Lon Dolber (left), Ralph DeVito, Amy Webber and David Stringer; photo by Tom McKenzie.

Are you thinking about the subscription model specifically or bringing in life-balance activities?

Amy Webber, Cambridge: Ideally it’s on the front end of your financial-planning digital engine. So at the beginning, there are individuals who don’t need the sophistication that we were talking about earlier; they’re paying using Venmo or another digital-payment service, just like Amazon, Netflix and everything else they’re used to.

You’ve also got your documented services, and on the back end, there are all kinds of regulatory issues, which we’ve had to tackle; there’s proving services … and making sure you can do all of that electronically for the most part.

Then the [younger investors] get out of grad school and get an actual job that is paying them income; they need more help than they thought they did [before]. Everyone needs debt management right now, up to a certain age; so debt management is perfect to do on a subscription basis.

Best practices and structure — changes to [help them] change their behavior. You have to give them [ways] to change behavior in a complementary way that’s about documenting and is transparent.

Getting back to basics, how does the BD you lead support advisor success?

David Stringer, Prospera: We stay pretty focused. These are business owners, and [we are focused on] helping them run their business, grow the business, protect their business, marketing, making acquisitions … and coming up with all the capital. We’re putting in place some of these different business services to help them. It doesn’t matter if you do more brokerage business or advisory businesses — just help them run their business better.

Probably the median age [of our advisors’] investor client is in the mid-50s, which is the same as our advisors. So we work on succession planning, and we have advisors’ kids coming into the business. We have seen the transfer of wealth. We provide tools, but it’s really about the advisor coming up with their strategies on how they’re going to build that relationship with the next generation.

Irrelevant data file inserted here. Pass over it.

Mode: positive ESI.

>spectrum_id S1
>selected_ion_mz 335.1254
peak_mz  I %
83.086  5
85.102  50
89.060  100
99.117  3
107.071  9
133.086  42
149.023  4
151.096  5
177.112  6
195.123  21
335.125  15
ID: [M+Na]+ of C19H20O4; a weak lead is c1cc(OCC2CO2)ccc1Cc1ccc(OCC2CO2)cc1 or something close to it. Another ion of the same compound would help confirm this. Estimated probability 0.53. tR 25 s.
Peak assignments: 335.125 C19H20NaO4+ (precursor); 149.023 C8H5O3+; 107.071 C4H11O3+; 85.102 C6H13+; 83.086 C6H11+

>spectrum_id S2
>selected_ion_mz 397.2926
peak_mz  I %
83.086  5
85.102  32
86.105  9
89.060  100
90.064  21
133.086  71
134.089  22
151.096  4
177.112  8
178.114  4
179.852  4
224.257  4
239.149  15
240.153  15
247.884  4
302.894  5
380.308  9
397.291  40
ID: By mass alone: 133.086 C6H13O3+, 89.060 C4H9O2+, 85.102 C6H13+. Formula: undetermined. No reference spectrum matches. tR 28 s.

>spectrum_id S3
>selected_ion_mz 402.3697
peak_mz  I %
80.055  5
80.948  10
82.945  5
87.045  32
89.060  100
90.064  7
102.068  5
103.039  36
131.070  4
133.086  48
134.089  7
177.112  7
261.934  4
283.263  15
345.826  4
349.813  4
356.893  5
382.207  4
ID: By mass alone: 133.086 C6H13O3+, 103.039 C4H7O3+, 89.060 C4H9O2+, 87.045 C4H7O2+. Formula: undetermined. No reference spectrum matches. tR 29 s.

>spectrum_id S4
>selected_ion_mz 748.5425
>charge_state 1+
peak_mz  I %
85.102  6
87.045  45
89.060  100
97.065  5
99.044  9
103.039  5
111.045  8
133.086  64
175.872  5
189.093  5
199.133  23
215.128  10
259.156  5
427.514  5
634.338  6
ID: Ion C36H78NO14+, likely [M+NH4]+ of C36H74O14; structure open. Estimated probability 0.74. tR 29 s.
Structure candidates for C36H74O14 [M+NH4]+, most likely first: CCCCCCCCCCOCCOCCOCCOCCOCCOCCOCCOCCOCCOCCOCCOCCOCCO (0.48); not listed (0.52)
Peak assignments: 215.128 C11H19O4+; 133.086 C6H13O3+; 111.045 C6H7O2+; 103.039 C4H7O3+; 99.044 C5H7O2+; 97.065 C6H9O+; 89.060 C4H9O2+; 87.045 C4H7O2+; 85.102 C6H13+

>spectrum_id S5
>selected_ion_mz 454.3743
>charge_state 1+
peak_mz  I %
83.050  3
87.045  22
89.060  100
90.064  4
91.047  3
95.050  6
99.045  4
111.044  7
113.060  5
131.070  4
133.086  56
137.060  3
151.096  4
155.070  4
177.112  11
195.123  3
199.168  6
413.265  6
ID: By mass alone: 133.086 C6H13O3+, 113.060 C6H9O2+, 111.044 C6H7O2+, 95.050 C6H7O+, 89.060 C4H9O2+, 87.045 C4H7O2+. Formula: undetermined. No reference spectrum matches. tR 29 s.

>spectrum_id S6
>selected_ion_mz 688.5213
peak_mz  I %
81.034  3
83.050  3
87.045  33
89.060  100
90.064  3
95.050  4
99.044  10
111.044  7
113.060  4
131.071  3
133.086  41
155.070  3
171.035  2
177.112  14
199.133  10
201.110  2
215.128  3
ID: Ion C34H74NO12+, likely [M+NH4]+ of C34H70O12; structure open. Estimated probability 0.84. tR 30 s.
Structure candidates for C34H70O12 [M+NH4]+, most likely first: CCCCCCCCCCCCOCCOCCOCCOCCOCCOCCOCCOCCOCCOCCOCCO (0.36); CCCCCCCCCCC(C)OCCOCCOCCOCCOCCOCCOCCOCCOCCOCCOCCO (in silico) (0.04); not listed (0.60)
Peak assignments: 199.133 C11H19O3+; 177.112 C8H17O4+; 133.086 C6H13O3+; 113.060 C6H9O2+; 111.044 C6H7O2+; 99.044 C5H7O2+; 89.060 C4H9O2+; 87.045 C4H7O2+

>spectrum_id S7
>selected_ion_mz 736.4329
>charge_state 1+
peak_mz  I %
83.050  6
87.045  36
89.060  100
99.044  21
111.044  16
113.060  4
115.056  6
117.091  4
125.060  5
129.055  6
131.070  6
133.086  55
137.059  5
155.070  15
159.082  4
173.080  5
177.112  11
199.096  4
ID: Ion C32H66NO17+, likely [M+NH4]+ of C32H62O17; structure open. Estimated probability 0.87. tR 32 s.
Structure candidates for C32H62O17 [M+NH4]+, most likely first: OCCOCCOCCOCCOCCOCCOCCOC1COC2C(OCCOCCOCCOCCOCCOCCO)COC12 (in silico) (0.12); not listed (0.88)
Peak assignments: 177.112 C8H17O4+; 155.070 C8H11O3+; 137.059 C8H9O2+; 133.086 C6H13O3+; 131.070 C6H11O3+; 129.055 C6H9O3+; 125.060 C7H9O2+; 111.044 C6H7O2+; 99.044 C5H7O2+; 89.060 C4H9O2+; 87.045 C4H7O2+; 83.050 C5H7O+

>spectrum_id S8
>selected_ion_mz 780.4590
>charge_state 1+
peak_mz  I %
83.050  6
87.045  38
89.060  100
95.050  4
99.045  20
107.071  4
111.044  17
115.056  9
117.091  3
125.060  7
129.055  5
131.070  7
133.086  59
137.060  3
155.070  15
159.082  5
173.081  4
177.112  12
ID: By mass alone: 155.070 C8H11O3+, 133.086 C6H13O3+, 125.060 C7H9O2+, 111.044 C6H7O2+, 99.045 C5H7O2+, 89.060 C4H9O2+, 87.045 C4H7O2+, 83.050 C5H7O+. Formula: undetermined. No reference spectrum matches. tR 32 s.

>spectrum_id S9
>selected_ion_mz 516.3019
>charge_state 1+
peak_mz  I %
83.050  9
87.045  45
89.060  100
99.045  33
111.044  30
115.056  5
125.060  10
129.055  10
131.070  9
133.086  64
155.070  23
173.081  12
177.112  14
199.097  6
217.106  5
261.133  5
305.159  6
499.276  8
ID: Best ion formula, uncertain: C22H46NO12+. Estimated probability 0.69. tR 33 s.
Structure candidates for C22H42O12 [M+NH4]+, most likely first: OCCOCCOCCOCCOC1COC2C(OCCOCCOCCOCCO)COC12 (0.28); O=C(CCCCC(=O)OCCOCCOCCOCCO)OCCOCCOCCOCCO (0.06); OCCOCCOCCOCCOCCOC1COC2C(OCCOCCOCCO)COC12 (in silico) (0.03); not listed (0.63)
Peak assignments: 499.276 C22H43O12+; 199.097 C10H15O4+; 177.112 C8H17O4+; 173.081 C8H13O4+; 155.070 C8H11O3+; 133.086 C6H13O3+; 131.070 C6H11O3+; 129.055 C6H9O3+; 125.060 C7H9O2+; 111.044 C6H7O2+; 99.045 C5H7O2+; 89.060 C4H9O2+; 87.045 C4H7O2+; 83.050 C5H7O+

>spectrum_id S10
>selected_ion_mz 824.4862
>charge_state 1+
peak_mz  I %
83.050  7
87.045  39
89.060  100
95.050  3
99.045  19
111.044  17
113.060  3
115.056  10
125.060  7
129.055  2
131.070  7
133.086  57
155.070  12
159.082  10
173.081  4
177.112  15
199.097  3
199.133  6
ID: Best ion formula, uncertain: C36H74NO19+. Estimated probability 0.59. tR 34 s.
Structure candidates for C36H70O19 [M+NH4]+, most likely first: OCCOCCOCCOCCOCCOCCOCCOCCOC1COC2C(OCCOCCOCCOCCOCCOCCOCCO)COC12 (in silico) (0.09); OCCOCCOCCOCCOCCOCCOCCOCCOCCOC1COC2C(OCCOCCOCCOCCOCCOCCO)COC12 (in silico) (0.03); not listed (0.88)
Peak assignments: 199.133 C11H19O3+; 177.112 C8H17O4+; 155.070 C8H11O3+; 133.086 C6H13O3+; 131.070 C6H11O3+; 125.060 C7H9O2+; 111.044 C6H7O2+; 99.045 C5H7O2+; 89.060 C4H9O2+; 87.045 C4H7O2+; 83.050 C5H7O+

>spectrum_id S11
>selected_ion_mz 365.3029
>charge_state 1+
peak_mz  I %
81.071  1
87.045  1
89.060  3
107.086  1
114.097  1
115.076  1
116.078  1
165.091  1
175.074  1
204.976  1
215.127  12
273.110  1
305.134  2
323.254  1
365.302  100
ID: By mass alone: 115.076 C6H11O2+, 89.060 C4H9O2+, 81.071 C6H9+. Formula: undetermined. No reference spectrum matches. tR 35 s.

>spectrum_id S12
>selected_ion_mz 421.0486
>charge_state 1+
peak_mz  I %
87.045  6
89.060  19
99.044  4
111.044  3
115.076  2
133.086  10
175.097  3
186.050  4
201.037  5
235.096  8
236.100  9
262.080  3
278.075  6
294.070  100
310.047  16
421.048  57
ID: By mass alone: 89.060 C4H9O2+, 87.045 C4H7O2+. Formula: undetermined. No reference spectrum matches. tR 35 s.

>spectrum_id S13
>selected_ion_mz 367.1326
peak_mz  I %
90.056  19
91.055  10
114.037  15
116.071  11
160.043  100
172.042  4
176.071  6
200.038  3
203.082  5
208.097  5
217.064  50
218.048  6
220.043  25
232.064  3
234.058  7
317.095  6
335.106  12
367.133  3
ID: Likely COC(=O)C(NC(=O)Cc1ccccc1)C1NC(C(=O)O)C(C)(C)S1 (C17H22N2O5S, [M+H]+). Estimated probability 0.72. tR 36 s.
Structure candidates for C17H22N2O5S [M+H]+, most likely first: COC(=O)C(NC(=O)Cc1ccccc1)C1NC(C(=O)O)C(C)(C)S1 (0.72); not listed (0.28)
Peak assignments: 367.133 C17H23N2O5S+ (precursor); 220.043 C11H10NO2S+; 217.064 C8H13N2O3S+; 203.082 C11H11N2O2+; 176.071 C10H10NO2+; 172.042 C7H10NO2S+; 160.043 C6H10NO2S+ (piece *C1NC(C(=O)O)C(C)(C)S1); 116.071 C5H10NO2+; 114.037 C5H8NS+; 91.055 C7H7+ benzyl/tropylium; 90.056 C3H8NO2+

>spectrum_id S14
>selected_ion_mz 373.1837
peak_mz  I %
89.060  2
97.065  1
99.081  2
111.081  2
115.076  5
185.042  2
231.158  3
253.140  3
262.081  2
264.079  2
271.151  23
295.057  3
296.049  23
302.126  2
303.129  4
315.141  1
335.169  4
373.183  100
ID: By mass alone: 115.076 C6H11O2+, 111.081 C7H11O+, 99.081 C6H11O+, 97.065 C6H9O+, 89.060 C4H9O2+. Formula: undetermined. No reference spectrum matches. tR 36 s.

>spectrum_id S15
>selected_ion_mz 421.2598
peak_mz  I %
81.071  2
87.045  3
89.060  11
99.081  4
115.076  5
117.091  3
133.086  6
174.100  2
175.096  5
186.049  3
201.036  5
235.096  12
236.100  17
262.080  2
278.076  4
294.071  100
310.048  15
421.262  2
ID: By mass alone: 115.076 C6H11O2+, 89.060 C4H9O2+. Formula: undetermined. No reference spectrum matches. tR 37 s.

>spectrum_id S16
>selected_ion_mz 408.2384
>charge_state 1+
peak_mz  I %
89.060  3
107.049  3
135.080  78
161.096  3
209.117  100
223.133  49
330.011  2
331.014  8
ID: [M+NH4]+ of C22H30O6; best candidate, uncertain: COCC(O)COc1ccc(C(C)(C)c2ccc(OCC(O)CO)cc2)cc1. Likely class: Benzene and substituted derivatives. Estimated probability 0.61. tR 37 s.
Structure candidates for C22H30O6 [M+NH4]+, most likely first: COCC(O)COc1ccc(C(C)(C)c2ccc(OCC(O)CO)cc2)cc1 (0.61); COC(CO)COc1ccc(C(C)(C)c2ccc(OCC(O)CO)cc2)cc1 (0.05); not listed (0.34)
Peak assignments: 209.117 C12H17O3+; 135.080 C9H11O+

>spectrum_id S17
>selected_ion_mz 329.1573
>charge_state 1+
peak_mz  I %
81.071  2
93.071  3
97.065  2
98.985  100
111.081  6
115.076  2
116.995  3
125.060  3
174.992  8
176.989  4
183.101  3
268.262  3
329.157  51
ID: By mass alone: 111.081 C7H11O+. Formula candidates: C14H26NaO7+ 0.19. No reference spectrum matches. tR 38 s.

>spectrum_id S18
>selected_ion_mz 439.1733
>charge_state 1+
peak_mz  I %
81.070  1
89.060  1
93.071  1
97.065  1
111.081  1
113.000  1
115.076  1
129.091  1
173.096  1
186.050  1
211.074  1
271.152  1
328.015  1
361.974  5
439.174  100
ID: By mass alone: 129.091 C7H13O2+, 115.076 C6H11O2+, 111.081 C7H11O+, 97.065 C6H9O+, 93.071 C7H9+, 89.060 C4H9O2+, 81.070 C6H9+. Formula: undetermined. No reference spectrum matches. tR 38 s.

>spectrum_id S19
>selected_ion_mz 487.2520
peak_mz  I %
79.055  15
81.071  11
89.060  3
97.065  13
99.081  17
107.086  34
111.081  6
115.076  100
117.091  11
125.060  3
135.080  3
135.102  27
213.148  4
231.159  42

The big metric that we follow is asset flows. You can tell that some businesses are lifestyle businesses [for the advisor]; they still have to attract new business to stay put, but some are dying businesses; these are guys coming to the end of their careers.

We’ve also got some practices that are growing like gangbusters and are bringing assets in like crazy. It’s our job to put the tools out there for them.

We’re probably not going to be the first innovator or even the early adopter. We’re going to be a fast follower. There are adopters of clearing firm technology and integrators. I put our firm in that adopter and integrator camp.

And then there are creators. Sounds like you guys are doing a lot of creative building and new stuff, which means bigger budgets and staying on the cutting edge. We’re going to lean heavily on integrating great tools that people need and lean on our clearing partner to bring us some of the latest and greatest.

Lon Dolber, American Portfolios: It’s interesting, because if you look at an interview [Amazon's Jeff] ]Bezos did in 1999. Back then, there were people questioning their model, because they had gone beyond selling books. Bezos didn’t want to talk about the technology at all. He only wanted to talk about one thing: the customer experience. This is the bottom line — the service to the customer and the customer experience.